Young people are three times more likely than adults to be jobless. In fact, according to the ILO, around 21.8% of young people are neither in employment nor in education or training. More than 64 million young people are unemployed worldwide, and 145 million young workers are living in poverty.
Taking into account these trends, in 2018, CICOPA, the international organisation of industrial and service cooperatives, released a report examining the state of cooperative youth entrepreneurship.
The Global Study on Youth Cooperative Entrepreneurship formed part of its campaign to encourage young people to set up cooperatives. The campaign was themed - “We own it! The future of work is ours”.
Based on desk research and on an online survey involving 64 youth cooperatives in the five continents, the study showed how young people can use cooperative models to improve their work and entrepreneurship conditions.
The cooperatives taking part in the study were primarily active in the service sector, and are highly involved in activities requiring a certain degree of training, specialised knowledge and skills.
One of the study’s findings was that respondents said they had chosen cooperatives due to a mix of value-based and pragmatic motivations. They were searching for meaningful work experience and had values-related aspirations but also wanted stable jobs, career opportunities and protection.
However, the report also warned against viewing cooperatives as a universal panacea. While the cooperative movement is increasingly looking to answer to youth needs, cooperatives can only to display their full potential if a favourable institutional environment surrounds them.
To explore this issue further, in 2019 another report by CECOP, the European confederation of industrial and service cooperatives, looked at the contributions made by cooperatives to issues related to non-standard employment, such as precariousness, low income, insufficient social security coverage and workers’ isolation.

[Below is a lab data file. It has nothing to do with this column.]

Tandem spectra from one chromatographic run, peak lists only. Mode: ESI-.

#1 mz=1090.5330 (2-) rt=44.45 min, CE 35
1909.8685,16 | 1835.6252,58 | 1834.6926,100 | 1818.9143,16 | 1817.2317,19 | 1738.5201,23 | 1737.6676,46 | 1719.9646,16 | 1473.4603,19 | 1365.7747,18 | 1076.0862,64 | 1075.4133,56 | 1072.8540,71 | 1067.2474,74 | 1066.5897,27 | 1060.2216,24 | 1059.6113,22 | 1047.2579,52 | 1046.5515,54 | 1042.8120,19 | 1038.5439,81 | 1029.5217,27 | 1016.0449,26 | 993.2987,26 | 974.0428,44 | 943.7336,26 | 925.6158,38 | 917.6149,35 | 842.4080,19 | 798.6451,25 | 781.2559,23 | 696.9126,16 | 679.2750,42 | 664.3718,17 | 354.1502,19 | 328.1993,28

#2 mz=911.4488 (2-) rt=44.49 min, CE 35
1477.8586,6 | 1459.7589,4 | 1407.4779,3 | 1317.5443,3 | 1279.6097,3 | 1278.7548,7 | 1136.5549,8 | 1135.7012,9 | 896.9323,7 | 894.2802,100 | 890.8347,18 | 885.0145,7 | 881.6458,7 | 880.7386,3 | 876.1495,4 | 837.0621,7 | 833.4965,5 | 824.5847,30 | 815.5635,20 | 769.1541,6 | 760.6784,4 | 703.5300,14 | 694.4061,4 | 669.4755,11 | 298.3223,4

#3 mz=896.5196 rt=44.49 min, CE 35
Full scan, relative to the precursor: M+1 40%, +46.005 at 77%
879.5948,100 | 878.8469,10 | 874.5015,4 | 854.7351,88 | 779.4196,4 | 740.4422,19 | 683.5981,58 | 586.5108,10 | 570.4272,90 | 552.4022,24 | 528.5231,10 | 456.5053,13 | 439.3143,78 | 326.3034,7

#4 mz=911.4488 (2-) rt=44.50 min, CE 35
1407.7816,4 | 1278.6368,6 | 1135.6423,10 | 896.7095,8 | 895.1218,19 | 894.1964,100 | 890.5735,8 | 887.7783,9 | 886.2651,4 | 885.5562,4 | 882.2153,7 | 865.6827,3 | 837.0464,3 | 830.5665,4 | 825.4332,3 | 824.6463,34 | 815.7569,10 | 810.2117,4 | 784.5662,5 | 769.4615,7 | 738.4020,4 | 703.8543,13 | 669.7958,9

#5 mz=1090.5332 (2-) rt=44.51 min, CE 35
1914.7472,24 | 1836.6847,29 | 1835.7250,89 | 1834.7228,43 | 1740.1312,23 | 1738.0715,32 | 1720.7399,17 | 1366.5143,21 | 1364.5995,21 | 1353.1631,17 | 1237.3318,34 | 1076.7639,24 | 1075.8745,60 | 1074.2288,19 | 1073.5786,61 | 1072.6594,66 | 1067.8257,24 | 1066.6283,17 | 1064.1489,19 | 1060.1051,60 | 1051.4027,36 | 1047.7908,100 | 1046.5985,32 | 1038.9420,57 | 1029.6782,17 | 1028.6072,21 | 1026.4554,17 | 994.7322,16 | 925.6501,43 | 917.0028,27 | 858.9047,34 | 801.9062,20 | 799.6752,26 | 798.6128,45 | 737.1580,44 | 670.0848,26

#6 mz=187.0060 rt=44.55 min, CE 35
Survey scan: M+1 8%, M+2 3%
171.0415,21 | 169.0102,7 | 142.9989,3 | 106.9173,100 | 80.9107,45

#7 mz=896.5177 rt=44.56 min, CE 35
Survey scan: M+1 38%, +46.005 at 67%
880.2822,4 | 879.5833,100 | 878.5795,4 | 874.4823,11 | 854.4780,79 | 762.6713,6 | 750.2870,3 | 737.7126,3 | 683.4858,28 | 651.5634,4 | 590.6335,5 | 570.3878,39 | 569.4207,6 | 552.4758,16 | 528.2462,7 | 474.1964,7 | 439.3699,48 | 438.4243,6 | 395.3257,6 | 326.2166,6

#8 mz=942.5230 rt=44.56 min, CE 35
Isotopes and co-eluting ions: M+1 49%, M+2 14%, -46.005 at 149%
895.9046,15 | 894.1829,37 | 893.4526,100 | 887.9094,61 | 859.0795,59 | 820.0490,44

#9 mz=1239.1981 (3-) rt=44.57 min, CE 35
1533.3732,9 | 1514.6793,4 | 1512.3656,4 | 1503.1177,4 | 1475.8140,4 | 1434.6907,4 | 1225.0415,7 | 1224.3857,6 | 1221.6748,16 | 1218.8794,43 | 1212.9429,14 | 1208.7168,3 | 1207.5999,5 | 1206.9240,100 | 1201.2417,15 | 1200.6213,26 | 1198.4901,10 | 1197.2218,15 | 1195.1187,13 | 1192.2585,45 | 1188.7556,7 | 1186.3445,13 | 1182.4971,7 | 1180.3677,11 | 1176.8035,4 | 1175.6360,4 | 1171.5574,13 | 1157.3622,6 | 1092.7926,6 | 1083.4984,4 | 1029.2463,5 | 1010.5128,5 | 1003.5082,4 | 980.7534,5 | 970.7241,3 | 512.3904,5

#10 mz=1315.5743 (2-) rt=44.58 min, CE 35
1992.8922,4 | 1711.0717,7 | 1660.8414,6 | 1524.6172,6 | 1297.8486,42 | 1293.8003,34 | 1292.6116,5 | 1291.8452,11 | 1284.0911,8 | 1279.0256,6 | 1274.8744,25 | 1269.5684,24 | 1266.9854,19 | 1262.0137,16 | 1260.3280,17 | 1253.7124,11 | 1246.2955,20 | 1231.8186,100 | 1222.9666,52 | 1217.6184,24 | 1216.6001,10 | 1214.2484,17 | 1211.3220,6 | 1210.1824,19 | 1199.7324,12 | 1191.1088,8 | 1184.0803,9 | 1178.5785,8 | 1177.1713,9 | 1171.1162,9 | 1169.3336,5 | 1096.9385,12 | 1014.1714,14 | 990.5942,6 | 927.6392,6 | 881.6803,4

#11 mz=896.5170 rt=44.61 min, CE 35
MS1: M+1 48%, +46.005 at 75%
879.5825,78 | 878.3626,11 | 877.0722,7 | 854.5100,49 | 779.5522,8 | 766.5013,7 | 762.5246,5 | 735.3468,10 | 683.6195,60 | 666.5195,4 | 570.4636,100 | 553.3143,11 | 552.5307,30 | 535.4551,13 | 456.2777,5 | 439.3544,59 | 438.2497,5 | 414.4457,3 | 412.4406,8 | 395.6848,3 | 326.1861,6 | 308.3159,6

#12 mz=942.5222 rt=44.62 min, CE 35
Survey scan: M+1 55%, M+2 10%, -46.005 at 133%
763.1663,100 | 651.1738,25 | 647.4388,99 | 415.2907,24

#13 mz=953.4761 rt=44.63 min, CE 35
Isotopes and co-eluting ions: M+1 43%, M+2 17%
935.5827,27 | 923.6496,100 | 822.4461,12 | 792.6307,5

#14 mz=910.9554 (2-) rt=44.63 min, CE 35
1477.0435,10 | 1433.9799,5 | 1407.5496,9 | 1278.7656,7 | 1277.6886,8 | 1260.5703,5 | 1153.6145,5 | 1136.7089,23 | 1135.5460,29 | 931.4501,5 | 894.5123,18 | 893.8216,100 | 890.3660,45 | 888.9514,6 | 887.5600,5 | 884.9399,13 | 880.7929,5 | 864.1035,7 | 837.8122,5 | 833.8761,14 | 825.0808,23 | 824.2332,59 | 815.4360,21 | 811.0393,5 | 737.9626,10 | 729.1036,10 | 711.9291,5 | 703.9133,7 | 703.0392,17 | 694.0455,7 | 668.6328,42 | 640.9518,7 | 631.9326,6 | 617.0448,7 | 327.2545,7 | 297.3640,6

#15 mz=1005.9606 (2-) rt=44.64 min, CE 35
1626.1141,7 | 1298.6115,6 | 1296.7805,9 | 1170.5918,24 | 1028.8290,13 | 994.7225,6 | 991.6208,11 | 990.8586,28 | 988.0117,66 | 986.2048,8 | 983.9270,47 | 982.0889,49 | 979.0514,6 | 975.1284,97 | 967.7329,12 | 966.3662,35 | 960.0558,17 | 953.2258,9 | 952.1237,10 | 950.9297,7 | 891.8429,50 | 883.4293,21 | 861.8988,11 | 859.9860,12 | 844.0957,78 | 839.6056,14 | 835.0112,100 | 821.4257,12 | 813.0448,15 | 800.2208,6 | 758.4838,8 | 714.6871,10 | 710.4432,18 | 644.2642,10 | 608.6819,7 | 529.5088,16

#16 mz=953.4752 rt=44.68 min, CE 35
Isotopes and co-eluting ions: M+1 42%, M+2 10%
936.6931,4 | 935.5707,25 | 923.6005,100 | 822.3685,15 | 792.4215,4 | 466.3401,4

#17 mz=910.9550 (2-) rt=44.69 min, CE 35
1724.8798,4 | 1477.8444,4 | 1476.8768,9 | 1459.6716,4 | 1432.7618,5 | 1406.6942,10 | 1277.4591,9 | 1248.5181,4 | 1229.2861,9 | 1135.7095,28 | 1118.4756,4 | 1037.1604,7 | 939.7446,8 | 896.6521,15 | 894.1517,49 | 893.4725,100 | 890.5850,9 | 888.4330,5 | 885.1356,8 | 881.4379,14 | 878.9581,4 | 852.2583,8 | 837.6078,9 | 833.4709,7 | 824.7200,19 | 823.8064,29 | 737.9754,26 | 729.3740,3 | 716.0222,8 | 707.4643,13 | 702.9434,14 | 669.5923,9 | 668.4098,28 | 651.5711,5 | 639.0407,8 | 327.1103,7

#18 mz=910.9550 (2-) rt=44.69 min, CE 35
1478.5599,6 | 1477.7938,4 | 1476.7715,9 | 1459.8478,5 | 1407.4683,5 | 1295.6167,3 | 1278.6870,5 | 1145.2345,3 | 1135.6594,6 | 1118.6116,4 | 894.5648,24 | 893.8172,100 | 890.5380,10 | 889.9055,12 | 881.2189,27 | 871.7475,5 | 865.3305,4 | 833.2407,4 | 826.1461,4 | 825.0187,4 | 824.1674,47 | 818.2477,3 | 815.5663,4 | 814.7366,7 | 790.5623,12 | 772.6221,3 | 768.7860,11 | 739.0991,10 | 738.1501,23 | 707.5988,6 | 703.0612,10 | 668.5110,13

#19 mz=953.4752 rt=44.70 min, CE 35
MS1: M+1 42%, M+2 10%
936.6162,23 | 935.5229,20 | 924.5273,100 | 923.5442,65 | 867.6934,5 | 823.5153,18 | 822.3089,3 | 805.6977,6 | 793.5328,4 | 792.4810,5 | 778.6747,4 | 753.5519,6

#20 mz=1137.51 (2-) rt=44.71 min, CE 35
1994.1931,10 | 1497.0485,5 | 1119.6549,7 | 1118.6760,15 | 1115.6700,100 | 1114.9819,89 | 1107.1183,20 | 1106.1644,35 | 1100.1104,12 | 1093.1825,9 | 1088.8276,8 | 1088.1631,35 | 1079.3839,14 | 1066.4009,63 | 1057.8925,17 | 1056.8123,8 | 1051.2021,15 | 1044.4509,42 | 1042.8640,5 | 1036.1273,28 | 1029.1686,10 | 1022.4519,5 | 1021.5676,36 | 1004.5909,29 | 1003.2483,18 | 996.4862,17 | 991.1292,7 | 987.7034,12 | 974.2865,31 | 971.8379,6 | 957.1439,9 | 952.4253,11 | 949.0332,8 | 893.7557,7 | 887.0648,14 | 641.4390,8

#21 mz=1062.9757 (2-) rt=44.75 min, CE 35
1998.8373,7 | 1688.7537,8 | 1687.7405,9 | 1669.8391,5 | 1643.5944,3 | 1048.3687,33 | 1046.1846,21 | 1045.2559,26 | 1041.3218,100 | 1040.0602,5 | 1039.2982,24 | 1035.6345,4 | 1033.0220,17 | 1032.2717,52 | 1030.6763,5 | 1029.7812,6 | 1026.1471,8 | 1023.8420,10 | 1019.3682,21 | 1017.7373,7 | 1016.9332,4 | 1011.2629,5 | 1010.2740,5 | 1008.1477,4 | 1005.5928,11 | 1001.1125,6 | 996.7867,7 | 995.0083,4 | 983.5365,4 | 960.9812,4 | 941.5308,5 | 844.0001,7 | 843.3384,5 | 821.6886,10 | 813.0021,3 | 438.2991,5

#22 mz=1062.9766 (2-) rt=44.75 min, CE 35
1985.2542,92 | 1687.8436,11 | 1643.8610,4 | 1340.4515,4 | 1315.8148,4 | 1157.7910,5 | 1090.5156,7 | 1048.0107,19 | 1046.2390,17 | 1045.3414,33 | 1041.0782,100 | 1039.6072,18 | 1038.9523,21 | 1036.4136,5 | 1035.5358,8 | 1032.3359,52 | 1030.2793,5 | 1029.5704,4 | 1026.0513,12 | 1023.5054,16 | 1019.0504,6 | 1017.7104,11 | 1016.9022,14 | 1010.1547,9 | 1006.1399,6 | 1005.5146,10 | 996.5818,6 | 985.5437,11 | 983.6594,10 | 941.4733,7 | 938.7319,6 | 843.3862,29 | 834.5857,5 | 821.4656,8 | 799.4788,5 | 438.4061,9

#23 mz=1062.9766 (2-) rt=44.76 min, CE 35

The European report featured case studies from countries including Belgium, Finland, France and Spain, where cooperatives are helping to tackle decent work deficits. Exploring the challenges faced by independent, freelance workers, the research showcases examples which show the way towards a better future of work in Europe, in close collaboration with trade unions, public authorities and other actors.
CECOP urged member states to adopt adequate legal frameworks for worker-owned cooperatives, and to create a worker member status based on standard employment. It also pointed out that non-standard workers should be guaranteed access to adequate social protection regardless of the type and duration of their employment relationship, while dependent self-employed persons should be reclassified as employees.
Both reports prove that cooperative responses to non-standard employment can allow the cooperative movement to embrace the future of work where flexibility and digitalisation would be at the service of workers, instead of destroying their protection and rights. However, these solutions should not relieve national governments of their responsibilities to find institutional solutions such as guaranteeing access to adequate social protection to all workers.